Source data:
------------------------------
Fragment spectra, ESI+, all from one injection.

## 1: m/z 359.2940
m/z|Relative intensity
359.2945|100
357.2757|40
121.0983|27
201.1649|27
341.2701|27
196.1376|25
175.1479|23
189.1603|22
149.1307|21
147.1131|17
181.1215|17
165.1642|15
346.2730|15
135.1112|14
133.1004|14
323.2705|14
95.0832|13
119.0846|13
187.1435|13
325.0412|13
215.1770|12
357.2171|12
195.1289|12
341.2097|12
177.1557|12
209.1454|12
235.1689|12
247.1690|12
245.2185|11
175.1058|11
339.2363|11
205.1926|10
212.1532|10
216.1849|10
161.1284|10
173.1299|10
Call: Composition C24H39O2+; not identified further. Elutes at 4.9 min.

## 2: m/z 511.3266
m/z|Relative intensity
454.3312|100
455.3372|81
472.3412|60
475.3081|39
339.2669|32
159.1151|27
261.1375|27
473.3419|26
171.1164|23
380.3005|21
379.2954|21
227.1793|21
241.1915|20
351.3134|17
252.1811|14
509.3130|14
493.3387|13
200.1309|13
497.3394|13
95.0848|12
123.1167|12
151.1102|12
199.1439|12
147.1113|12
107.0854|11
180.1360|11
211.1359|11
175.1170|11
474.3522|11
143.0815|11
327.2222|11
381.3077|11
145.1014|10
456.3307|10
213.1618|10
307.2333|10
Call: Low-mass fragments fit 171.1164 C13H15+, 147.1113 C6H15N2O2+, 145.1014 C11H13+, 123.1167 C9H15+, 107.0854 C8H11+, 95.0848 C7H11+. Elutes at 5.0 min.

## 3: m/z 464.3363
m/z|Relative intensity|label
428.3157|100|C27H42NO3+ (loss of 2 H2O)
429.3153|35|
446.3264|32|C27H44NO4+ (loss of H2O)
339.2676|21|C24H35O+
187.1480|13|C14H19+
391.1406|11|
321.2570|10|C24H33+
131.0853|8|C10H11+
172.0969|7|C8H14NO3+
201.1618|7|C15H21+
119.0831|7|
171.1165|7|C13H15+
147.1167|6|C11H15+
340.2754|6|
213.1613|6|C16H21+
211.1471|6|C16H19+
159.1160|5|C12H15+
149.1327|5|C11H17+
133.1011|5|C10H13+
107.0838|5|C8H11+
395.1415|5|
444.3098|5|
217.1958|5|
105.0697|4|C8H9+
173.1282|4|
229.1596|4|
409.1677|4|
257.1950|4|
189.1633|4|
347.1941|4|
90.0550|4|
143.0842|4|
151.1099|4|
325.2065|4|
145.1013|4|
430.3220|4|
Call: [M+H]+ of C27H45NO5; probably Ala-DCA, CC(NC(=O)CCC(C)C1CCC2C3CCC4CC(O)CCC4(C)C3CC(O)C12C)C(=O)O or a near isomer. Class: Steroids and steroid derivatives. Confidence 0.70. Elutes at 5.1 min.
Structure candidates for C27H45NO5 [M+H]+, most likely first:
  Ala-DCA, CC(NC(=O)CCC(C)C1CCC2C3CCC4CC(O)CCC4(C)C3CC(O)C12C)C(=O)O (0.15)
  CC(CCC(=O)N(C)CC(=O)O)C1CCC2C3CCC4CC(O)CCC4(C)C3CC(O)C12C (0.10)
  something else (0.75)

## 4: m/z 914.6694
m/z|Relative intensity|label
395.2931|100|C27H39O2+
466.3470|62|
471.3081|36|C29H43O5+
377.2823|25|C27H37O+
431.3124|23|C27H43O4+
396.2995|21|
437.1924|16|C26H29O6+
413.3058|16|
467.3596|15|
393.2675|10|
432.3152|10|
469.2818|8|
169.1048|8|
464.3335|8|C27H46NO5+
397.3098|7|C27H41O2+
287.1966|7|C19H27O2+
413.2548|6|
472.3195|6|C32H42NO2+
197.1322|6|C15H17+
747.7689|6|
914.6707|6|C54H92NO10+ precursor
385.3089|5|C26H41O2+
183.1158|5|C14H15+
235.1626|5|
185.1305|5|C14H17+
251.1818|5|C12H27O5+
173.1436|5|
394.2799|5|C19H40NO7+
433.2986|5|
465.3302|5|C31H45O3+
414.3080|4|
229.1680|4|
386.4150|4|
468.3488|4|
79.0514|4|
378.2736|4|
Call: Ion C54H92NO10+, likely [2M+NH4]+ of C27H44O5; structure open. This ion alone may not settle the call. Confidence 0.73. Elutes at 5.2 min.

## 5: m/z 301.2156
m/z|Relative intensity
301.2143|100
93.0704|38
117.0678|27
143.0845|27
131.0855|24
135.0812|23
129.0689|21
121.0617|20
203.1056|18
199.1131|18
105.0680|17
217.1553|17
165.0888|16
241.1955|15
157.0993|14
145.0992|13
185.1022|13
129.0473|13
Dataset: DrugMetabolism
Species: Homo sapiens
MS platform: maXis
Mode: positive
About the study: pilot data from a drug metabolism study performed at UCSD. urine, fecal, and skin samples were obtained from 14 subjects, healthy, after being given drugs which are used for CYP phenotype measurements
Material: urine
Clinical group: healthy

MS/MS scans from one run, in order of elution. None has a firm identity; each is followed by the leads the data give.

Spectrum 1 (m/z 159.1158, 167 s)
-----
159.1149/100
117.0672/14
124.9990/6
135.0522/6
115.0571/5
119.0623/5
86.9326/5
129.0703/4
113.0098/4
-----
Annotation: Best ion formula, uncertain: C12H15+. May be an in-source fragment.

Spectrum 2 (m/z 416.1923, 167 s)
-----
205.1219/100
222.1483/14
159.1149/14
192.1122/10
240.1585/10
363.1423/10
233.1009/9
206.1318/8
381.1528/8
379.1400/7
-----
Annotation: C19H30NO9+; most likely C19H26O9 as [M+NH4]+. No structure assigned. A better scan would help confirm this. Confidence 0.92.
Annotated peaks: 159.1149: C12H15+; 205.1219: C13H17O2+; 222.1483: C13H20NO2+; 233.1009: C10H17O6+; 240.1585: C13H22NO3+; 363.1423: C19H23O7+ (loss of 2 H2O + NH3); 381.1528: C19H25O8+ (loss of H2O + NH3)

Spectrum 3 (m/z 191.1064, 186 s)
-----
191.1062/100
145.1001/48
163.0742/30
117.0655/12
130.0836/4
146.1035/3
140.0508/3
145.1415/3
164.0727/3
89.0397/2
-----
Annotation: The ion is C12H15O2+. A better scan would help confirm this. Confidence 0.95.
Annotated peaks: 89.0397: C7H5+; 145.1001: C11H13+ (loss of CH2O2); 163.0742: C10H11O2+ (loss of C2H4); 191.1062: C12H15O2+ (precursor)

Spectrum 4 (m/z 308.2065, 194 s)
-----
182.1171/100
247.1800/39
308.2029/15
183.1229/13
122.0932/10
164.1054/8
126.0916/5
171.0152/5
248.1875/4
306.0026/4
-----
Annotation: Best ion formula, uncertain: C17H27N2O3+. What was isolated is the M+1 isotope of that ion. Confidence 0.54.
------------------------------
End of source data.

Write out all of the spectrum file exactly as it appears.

Fragment spectra, ESI+, all from one injection.

## 1: m/z 359.2940
m/z|Relative intensity
359.2945|100
357.2757|40
121.0983|27
201.1649|27
341.2701|27
196.1376|25
175.1479|23
189.1603|22
149.1307|21
147.1131|17
181.1215|17
165.1642|15
346.2730|15
135.1112|14
133.1004|14
323.2705|14
95.0832|13
119.0846|13
187.1435|13
325.0412|13
215.1770|12
357.2171|12
195.1289|12
341.2097|12
177.1557|12
209.1454|12
235.1689|12
247.1690|12
245.2185|11
175.1058|11
339.2363|11
205.1926|10
212.1532|10
216.1849|10
161.1284|10
173.1299|10
Call: Composition C24H39O2+; not identified further. Elutes at 4.9 min.

## 2: m/z 511.3266
m/z|Relative intensity
454.3312|100
455.3372|81
472.3412|60
475.3081|39
339.2669|32
159.1151|27
261.1375|27
473.3419|26
171.1164|23
380.3005|21
379.2954|21
227.1793|21
241.1915|20
351.3134|17
252.1811|14
509.3130|14
493.3387|13
200.1309|13
497.3394|13
95.0848|12
123.1167|12
151.1102|12
199.1439|12
147.1113|12
107.0854|11
180.1360|11
211.1359|11
175.1170|11
474.3522|11
143.0815|11
327.2222|11
381.3077|11
145.1014|10
456.3307|10
213.1618|10
307.2333|10
Call: Low-mass fragments fit 171.1164 C13H15+, 147.1113 C6H15N2O2+, 145.1014 C11H13+, 123.1167 C9H15+, 107.0854 C8H11+, 95.0848 C7H11+. Elutes at 5.0 min.

## 3: m/z 464.3363
m/z|Relative intensity|label
428.3157|100|C27H42NO3+ (loss of 2 H2O)
429.3153|35|
446.3264|32|C27H44NO4+ (loss of H2O)
339.2676|21|C24H35O+
187.1480|13|C14H19+
391.1406|11|
321.2570|10|C24H33+
131.0853|8|C10H11+
172.0969|7|C8H14NO3+
201.1618|7|C15H21+
119.0831|7|
171.1165|7|C13H15+
147.1167|6|C11H15+
340.2754|6|
213.1613|6|C16H21+
211.1471|6|C16H19+
159.1160|5|C12H15+
149.1327|5|C11H17+
133.1011|5|C10H13+
107.0838|5|C8H11+
395.1415|5|
444.3098|5|
217.1958|5|
105.0697|4|C8H9+
173.1282|4|
229.1596|4|
409.1677|4|
257.1950|4|
189.1633|4|
347.1941|4|
90.0550|4|
143.0842|4|
151.1099|4|
325.2065|4|
145.1013|4|
430.3220|4|
Call: [M+H]+ of C27H45NO5; probably Ala-DCA, CC(NC(=O)CCC(C)C1CCC2C3CCC4CC(O)CCC4(C)C3CC(O)C12C)C(=O)O or a near isomer. Class: Steroids and steroid derivatives. Confidence 0.70. Elutes at 5.1 min.
Structure candidates for C27H45NO5 [M+H]+, most likely first:
  Ala-DCA, CC(NC(=O)CCC(C)C1CCC2C3CCC4CC(O)CCC4(C)C3CC(O)C12C)C(=O)O (0.15)
  CC(CCC(=O)N(C)CC(=O)O)C1CCC2C3CCC4CC(O)CCC4(C)C3CC(O)C12C (0.10)
  something else (0.75)

## 4: m/z 914.6694
m/z|Relative intensity|label
395.2931|100|C27H39O2+
466.3470|62|
471.3081|36|C29H43O5+
377.2823|25|C27H37O+
431.3124|23|C27H43O4+
396.2995|21|
437.1924|16|C26H29O6+
413.3058|16|
467.3596|15|
393.2675|10|
432.3152|10|
469.2818|8|
169.1048|8|
464.3335|8|C27H46NO5+
397.3098|7|C27H41O2+
287.1966|7|C19H27O2+
413.2548|6|
472.3195|6|C32H42NO2+
197.1322|6|C15H17+
747.7689|6|
914.6707|6|C54H92NO10+ precursor
385.3089|5|C26H41O2+
183.1158|5|C14H15+
235.1626|5|
185.1305|5|C14H17+
251.1818|5|C12H27O5+
173.1436|5|
394.2799|5|C19H40NO7+
433.2986|5|
465.3302|5|C31H45O3+
414.3080|4|
229.1680|4|
386.4150|4|
468.3488|4|
79.0514|4|
378.2736|4|
Call: Ion C54H92NO10+, likely [2M+NH4]+ of C27H44O5; structure open. This ion alone may not settle the call. Confidence 0.73. Elutes at 5.2 min.

## 5: m/z 301.2156
m/z|Relative intensity
301.2143|100
93.0704|38
117.0678|27
143.0845|27
131.0855|24
135.0812|23
129.0689|21
121.0617|20
203.1056|18
199.1131|18
105.0680|17
217.1553|17
165.0888|16
241.1955|15
157.0993|14
145.0992|13
185.1022|13
129.0473|13
Dataset: DrugMetabolism
Species: Homo sapiens
MS platform: maXis
Mode: positive
About the study: pilot data from a drug metabolism study performed at UCSD. urine, fecal, and skin samples were obtained from 14 subjects, healthy, after being given drugs which are used for CYP phenotype measurements
Material: urine
Clinical group: healthy

MS/MS scans from one run, in order of elution. None has a firm identity; each is followed by the leads the data give.

Spectrum 1 (m/z 159.1158, 167 s)
-----
159.1149/100
117.0672/14
124.9990/6
135.0522/6
115.0571/5
119.0623/5
86.9326/5
129.0703/4
113.0098/4
-----
Annotation: Best ion formula, uncertain: C12H15+. May be an in-source fragment.

Spectrum 2 (m/z 416.1923, 167 s)
-----
205.1219/100
222.1483/14
159.1149/14
192.1122/10
240.1585/10
363.1423/10
233.1009/9
206.1318/8
381.1528/8
379.1400/7
-----
Annotation: C19H30NO9+; most likely C19H26O9 as [M+NH4]+. No structure assigned. A better scan would help confirm this. Confidence 0.92.
Annotated peaks: 159.1149: C12H15+; 205.1219: C13H17O2+; 222.1483: C13H20NO2+; 233.1009: C10H17O6+; 240.1585: C13H22NO3+; 363.1423: C19H23O7+ (loss of 2 H2O + NH3); 381.1528: C19H25O8+ (loss of H2O + NH3)

Spectrum 3 (m/z 191.1064, 186 s)
-----
191.1062/100
145.1001/48
163.0742/30
117.0655/12
130.0836/4
146.1035/3
140.0508/3
145.1415/3
164.0727/3
89.0397/2
-----
Annotation: The ion is C12H15O2+. A better scan would help confirm this. Confidence 0.95.
Annotated peaks: 89.0397: C7H5+; 145.1001: C11H13+ (loss of CH2O2); 163.0742: C10H11O2+ (loss of C2H4); 191.1062: C12H15O2+ (precursor)

Spectrum 4 (m/z 308.2065, 194 s)
-----
182.1171/100
247.1800/39
308.2029/15
183.1229/13
122.0932/10
164.1054/8
126.0916/5
171.0152/5
248.1875/4
306.0026/4
-----
Annotation: Best ion formula, uncertain: C17H27N2O3+. What was isolated is the M+1 isotope of that ion. Confidence 0.54.